US superstar Mikaela Shiffrin begins Olympic quest with giant slalom gold
For Mikaela Shiffrin, it was worth the wait.
The American’s quest for Olympic glory finally got under way after days of weather delays and the 22-year-old did as was expected, winning gold in the women’s giant slalom.
It was her second Olympic title after confirming her precocious talent by becoming the youngest Olympic slalom — at 18 — in Sochi four years ago.
Ahead of the Games there was speculation the talented all-rounder could target five golds in Pyeongchang, but hours after her win, Shiffrin’s mother and coach, Eileen, confirmed to CNN that her daughter would not be competing in Saturday’s super-G.
The compressed scheduled forced by the high winds earlier in the week — the giant slalom was originally set for Monday — means the three-time world champion will instead prepare for next week’s downhill and alpine combined events.
Shiffrin will race again in her favored slalom event Friday as she bids to equal or better Croatian Janica Kostelic’s 2002 record of three golds at a single Games.
Hailed a “phenom” even before winning her first Winter Olympic gold, Shriffin could yet become the first Alpine skier to win more than four Olympic gold medals in a career.
Kostelic and men’s great Kjetil Andre Aamodt of Norway both ended their careers with four golds.
Before the announcement of Shiffrin’s super-G withdrawal, her coach Mike Day said the weather delays had made her bid for five golds difficult.
“It’s unfortunate. It’s an outdoor sport and we got hit hard by the weather,” he told CNN’s Christina Macfarlane.
After winning gold to become only the third American Alpine skier to win two Olympic golds, joining Andrea Mead-Lawrence and Ted Ligety, Shiffrin admitted that the weather-hit delays had been “mentally taxing.”
“By the end of these couple of weeks I’m going to feel that, even if we had these first two races go the way they should,” she said.
“It’s mentally challenging to get excited for a race and then have it canceled. It’s not easy.”
But Shiffrin is a “standout because of her mental toughness,” her coach Jeff Lackie told CNN, and she surged from second after run one to beat Norwegian Ragnhild Mowinckel by 0.39 seconds with Italian Federica Brignone in third.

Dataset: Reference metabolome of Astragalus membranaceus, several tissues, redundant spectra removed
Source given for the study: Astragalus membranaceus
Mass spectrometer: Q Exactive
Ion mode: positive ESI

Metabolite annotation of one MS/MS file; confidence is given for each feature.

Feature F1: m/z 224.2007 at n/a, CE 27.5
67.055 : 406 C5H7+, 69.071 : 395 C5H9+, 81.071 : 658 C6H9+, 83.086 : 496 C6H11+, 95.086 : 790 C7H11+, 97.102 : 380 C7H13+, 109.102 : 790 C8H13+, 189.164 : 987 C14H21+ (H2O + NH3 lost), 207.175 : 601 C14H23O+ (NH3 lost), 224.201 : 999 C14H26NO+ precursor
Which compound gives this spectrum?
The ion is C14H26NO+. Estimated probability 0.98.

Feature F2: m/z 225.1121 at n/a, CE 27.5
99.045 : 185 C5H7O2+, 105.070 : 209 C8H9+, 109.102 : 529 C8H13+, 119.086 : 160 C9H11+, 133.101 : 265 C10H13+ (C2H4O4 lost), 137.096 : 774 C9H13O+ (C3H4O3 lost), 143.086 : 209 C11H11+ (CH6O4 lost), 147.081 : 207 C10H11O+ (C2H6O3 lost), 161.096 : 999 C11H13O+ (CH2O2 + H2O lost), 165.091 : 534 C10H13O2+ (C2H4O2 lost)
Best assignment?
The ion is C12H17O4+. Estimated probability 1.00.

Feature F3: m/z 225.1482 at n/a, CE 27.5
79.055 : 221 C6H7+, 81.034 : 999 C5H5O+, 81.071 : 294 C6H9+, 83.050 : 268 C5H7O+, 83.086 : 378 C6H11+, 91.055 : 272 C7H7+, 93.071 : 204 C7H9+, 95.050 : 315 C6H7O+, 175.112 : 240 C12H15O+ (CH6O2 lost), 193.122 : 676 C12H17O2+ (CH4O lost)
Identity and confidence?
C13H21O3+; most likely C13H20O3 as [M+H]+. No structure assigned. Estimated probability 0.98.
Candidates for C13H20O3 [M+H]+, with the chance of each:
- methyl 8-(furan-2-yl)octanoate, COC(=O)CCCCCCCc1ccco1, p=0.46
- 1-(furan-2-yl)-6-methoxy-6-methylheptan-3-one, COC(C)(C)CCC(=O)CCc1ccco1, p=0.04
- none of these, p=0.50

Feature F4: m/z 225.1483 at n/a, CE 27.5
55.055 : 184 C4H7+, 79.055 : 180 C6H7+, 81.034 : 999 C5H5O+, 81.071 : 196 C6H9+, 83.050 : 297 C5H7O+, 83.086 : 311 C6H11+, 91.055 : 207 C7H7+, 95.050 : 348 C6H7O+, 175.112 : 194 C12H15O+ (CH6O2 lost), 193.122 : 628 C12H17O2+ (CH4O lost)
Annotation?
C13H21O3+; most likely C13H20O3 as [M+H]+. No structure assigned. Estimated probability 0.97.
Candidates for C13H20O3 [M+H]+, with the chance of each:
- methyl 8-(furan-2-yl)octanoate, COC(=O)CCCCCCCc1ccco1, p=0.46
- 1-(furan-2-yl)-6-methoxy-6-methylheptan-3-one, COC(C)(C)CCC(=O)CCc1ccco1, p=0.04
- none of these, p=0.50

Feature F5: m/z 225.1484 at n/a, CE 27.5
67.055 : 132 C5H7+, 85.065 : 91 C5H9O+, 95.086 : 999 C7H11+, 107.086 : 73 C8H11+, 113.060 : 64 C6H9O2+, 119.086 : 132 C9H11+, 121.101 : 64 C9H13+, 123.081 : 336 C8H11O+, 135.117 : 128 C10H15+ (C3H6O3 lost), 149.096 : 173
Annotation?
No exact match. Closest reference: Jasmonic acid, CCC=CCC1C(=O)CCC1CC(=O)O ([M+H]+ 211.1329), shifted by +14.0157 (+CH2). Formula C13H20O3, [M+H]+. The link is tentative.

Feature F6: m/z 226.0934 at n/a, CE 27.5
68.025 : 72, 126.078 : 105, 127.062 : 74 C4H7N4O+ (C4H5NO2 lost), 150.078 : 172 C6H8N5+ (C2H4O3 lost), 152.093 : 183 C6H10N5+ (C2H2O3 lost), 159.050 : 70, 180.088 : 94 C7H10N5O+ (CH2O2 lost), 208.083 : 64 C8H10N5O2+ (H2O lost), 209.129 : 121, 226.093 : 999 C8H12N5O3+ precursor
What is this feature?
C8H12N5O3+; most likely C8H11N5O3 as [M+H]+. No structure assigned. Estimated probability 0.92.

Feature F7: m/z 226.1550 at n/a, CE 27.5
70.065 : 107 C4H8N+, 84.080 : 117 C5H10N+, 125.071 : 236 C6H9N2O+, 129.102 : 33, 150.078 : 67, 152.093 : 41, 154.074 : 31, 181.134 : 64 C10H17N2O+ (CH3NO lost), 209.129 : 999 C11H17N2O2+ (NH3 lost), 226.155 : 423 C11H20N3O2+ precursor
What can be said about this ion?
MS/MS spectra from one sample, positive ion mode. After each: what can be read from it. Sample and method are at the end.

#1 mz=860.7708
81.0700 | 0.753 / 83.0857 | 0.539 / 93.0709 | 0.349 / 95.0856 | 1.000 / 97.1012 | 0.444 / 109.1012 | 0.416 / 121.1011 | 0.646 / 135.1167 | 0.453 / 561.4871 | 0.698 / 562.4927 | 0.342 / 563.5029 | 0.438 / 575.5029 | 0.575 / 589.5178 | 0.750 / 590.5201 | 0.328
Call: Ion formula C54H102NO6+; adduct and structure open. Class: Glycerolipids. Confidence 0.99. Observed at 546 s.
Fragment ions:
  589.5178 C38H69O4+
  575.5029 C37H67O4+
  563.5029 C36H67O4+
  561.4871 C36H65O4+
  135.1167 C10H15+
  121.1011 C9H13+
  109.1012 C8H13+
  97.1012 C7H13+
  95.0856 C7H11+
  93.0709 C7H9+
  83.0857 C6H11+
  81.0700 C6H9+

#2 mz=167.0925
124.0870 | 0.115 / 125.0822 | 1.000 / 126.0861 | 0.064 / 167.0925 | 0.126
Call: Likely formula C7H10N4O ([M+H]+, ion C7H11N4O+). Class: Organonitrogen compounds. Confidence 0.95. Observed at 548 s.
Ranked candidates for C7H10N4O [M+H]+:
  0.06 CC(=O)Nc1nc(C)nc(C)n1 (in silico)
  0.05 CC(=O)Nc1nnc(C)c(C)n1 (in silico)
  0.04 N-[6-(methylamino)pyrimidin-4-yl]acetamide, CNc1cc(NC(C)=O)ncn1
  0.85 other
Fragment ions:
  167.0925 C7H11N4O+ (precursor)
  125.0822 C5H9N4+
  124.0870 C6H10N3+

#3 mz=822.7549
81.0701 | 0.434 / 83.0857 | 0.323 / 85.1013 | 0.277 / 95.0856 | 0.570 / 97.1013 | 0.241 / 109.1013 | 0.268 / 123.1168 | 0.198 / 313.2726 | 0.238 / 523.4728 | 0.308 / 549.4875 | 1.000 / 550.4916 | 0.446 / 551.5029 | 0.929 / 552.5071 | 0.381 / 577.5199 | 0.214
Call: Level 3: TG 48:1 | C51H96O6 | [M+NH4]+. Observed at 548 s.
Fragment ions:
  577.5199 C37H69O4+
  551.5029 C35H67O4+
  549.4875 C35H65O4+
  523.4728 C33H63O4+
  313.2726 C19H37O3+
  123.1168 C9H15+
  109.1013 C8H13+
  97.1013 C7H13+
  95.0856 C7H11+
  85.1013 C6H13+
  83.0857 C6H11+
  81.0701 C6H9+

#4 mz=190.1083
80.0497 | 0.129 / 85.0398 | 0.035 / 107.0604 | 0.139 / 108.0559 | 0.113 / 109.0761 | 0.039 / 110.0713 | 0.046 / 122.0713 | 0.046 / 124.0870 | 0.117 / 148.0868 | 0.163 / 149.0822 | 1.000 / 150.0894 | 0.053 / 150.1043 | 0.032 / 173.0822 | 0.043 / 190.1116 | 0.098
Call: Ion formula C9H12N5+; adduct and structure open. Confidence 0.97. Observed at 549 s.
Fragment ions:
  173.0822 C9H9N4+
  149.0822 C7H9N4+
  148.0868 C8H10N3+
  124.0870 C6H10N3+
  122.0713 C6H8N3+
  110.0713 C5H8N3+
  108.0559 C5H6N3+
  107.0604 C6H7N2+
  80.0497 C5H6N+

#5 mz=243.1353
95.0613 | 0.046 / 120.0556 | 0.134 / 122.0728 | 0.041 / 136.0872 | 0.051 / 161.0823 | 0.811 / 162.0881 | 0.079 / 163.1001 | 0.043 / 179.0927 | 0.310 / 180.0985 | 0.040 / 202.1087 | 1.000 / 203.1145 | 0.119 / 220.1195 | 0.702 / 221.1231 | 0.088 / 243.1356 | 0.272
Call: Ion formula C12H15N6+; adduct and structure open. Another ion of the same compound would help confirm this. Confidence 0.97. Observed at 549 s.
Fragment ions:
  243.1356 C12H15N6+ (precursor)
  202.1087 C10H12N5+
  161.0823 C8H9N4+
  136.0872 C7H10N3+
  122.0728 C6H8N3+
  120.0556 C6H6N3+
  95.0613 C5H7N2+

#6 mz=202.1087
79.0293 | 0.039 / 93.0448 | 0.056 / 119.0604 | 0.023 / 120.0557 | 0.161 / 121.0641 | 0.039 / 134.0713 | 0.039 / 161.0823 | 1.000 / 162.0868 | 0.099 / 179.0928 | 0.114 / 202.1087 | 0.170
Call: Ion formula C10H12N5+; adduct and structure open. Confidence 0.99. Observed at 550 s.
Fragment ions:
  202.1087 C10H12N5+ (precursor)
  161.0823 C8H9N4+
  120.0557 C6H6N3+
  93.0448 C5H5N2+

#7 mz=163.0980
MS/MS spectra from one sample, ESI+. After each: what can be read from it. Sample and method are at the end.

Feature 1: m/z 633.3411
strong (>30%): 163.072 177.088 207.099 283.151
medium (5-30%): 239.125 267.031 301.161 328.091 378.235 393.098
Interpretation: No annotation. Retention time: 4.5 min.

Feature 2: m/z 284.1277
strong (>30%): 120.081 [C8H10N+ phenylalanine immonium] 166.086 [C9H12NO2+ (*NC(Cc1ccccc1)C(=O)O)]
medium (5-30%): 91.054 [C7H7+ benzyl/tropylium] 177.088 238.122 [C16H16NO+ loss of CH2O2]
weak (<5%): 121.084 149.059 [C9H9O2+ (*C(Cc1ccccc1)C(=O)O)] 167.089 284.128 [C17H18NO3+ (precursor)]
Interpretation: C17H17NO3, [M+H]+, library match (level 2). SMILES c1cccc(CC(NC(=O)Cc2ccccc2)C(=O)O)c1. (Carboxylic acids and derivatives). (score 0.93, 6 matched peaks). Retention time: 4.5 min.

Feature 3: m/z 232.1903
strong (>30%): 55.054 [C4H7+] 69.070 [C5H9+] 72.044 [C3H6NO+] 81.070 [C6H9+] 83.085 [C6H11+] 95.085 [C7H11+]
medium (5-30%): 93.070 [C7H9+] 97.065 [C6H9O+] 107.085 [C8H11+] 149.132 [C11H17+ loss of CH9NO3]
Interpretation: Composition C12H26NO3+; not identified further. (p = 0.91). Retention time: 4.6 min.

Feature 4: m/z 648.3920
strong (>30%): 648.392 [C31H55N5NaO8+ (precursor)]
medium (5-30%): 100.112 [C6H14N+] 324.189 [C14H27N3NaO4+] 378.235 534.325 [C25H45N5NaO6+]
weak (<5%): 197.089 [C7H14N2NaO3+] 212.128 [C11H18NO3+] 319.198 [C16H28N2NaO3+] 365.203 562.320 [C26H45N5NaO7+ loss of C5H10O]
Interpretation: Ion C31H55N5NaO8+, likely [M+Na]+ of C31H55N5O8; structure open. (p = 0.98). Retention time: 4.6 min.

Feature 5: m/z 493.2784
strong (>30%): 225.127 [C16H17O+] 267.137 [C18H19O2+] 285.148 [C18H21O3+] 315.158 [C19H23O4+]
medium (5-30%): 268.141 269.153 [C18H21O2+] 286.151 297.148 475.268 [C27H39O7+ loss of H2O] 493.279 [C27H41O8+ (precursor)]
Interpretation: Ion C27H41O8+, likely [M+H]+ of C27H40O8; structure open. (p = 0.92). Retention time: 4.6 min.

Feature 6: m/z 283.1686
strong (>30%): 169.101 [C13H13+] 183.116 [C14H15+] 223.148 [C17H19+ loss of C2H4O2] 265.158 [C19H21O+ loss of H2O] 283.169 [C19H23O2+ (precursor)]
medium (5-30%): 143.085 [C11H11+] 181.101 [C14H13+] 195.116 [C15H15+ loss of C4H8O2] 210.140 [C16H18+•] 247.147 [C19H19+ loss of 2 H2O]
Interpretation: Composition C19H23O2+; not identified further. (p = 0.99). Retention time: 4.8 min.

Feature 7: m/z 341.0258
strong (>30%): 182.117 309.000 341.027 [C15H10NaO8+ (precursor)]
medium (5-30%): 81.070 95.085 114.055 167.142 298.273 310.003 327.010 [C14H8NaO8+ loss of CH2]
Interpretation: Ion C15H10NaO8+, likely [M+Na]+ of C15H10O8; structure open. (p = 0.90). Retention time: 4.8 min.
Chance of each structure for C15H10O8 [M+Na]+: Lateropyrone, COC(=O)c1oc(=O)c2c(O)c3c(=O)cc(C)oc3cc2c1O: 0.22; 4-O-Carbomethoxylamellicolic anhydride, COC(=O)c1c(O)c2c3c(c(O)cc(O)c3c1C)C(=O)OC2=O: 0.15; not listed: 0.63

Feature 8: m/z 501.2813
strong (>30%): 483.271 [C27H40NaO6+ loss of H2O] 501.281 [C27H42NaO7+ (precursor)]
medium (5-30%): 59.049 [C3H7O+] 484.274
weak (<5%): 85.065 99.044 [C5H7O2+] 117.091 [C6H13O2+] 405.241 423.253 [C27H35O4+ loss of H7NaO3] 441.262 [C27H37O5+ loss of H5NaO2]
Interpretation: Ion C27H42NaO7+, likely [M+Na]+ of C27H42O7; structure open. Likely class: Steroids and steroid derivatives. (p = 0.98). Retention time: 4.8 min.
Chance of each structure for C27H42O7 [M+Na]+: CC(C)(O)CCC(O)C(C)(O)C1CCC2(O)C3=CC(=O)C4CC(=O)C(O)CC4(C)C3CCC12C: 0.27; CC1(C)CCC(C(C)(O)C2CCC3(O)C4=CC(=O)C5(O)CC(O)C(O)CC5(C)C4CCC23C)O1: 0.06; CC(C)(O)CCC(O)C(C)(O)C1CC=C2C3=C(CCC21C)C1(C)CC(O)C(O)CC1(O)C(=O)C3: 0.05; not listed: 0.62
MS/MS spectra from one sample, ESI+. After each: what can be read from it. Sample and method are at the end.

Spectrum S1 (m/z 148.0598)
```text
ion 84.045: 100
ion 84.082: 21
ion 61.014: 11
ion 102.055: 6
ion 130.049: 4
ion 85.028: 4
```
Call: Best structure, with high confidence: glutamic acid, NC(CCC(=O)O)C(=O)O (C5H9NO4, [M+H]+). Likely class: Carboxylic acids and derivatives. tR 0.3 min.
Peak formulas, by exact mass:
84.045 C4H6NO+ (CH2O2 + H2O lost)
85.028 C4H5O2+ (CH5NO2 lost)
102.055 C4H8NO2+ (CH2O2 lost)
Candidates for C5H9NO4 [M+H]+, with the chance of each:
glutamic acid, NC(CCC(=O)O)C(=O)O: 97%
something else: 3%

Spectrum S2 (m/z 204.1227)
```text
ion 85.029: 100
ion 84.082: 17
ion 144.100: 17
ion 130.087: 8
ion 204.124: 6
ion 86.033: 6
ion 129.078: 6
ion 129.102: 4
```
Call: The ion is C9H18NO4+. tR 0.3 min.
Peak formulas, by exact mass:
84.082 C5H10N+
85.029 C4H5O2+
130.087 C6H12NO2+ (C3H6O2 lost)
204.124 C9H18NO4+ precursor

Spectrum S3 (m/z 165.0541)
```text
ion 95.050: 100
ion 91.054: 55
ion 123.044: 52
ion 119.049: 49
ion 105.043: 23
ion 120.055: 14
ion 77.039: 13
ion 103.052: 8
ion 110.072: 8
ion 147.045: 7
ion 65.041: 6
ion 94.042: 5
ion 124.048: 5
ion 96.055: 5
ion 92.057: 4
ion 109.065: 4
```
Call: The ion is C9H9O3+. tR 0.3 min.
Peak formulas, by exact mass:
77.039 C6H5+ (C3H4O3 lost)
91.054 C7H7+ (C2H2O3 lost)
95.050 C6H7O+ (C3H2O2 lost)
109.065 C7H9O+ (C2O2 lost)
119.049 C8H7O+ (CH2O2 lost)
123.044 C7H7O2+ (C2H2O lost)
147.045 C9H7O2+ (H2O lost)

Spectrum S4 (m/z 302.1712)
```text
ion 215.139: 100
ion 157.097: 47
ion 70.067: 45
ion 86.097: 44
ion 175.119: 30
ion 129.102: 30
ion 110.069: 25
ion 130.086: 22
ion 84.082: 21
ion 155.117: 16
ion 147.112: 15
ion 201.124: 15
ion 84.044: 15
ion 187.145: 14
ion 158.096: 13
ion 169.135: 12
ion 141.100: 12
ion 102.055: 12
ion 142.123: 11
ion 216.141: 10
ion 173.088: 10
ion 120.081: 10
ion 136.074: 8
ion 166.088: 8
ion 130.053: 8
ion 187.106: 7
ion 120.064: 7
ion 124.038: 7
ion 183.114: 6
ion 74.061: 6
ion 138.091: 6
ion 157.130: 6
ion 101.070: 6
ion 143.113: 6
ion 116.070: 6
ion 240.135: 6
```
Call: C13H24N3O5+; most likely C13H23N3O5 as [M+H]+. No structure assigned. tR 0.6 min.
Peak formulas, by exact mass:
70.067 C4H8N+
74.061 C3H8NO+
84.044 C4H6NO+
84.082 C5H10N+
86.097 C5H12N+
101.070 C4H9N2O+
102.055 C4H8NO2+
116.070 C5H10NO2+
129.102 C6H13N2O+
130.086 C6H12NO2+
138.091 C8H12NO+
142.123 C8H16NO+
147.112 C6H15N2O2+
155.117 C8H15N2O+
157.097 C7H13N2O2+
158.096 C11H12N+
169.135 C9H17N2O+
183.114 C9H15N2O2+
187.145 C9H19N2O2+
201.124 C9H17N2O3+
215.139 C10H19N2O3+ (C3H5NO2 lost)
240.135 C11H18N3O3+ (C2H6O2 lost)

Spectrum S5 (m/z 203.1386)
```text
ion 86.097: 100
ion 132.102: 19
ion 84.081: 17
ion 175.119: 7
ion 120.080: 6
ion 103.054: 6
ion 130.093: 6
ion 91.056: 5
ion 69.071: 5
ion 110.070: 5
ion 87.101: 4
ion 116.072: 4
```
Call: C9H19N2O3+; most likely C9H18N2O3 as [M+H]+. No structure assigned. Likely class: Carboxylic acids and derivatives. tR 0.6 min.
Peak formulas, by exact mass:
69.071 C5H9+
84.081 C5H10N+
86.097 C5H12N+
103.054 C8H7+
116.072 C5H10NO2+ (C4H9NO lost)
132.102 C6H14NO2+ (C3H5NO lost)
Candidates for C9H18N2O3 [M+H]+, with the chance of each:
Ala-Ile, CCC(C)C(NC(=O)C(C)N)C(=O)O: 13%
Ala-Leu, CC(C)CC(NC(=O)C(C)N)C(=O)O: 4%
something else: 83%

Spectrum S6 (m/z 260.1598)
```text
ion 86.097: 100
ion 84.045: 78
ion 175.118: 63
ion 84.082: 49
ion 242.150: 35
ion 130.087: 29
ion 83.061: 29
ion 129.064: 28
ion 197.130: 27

“It’s not really relief,” Shiffrin told reporters. “It was an amazing feeling. My best effort is good enough and I have an Olympic gold.
“The second run, I loved how the course looked and I just thought ‘I’ve got to go.’ Everybody’s skiing to win and it left me no choice but to do the same.
“This morning I woke up and didn’t feel particularly nervous. I was able to eat my breakfast, which normally on race day I am not able to do. I had moments when I was nervous, I had moments when I felt pressure. At the starting gate I thought ‘just go for it.'”
Social media black out
In an attempt to ease the pressure of expectation, Shiffrin told reporters she had not been on social media for a couple of weeks.
“I don’t think anybody puts as big an expectations on me as I do myself,” she said.
“I’ve not been on Twitter, Instagram, Facebook for two weeks. If I want to post something I tell my agent this is what I want to say.
“I haven’t been looking at what people are saying or watching. I’ve really been away from that a bit and that helps a lot because if I don’t see it I don’t know what people are saying.”
Cheerleaders in full voice
During the first run, Shriffin wasn’t the only competitor attracting attention at the Yongpyong Alpine Center.
North Korea’s all-female cheerleading squad, dressed in matching red snowsuits and bobble hats, were in full voice to support North Korea’s entry, 25-year-old Kim Ryon Hyang, who finished last.
Joining the squad in their singing and chants was a group of about 50 unification supporters wearing hoodies with a silhouette of a unified Korean peninsula.
The unification group, mainly young people who are from various cities in South Korea, had learned that the cheerleaders would be present through local media and decided to attend the event.
Huh Jung-bin, 22, from Busan, South Korea’s second-most populous city, said they were at the Alpine Center to support the cheerleaders and unification of the North and South, two countries still technically at war.
Throughout the competition, the two groups, sitting in separate sections, sang in unison, and waved flags of unified Korea which have been so familiar at these Games.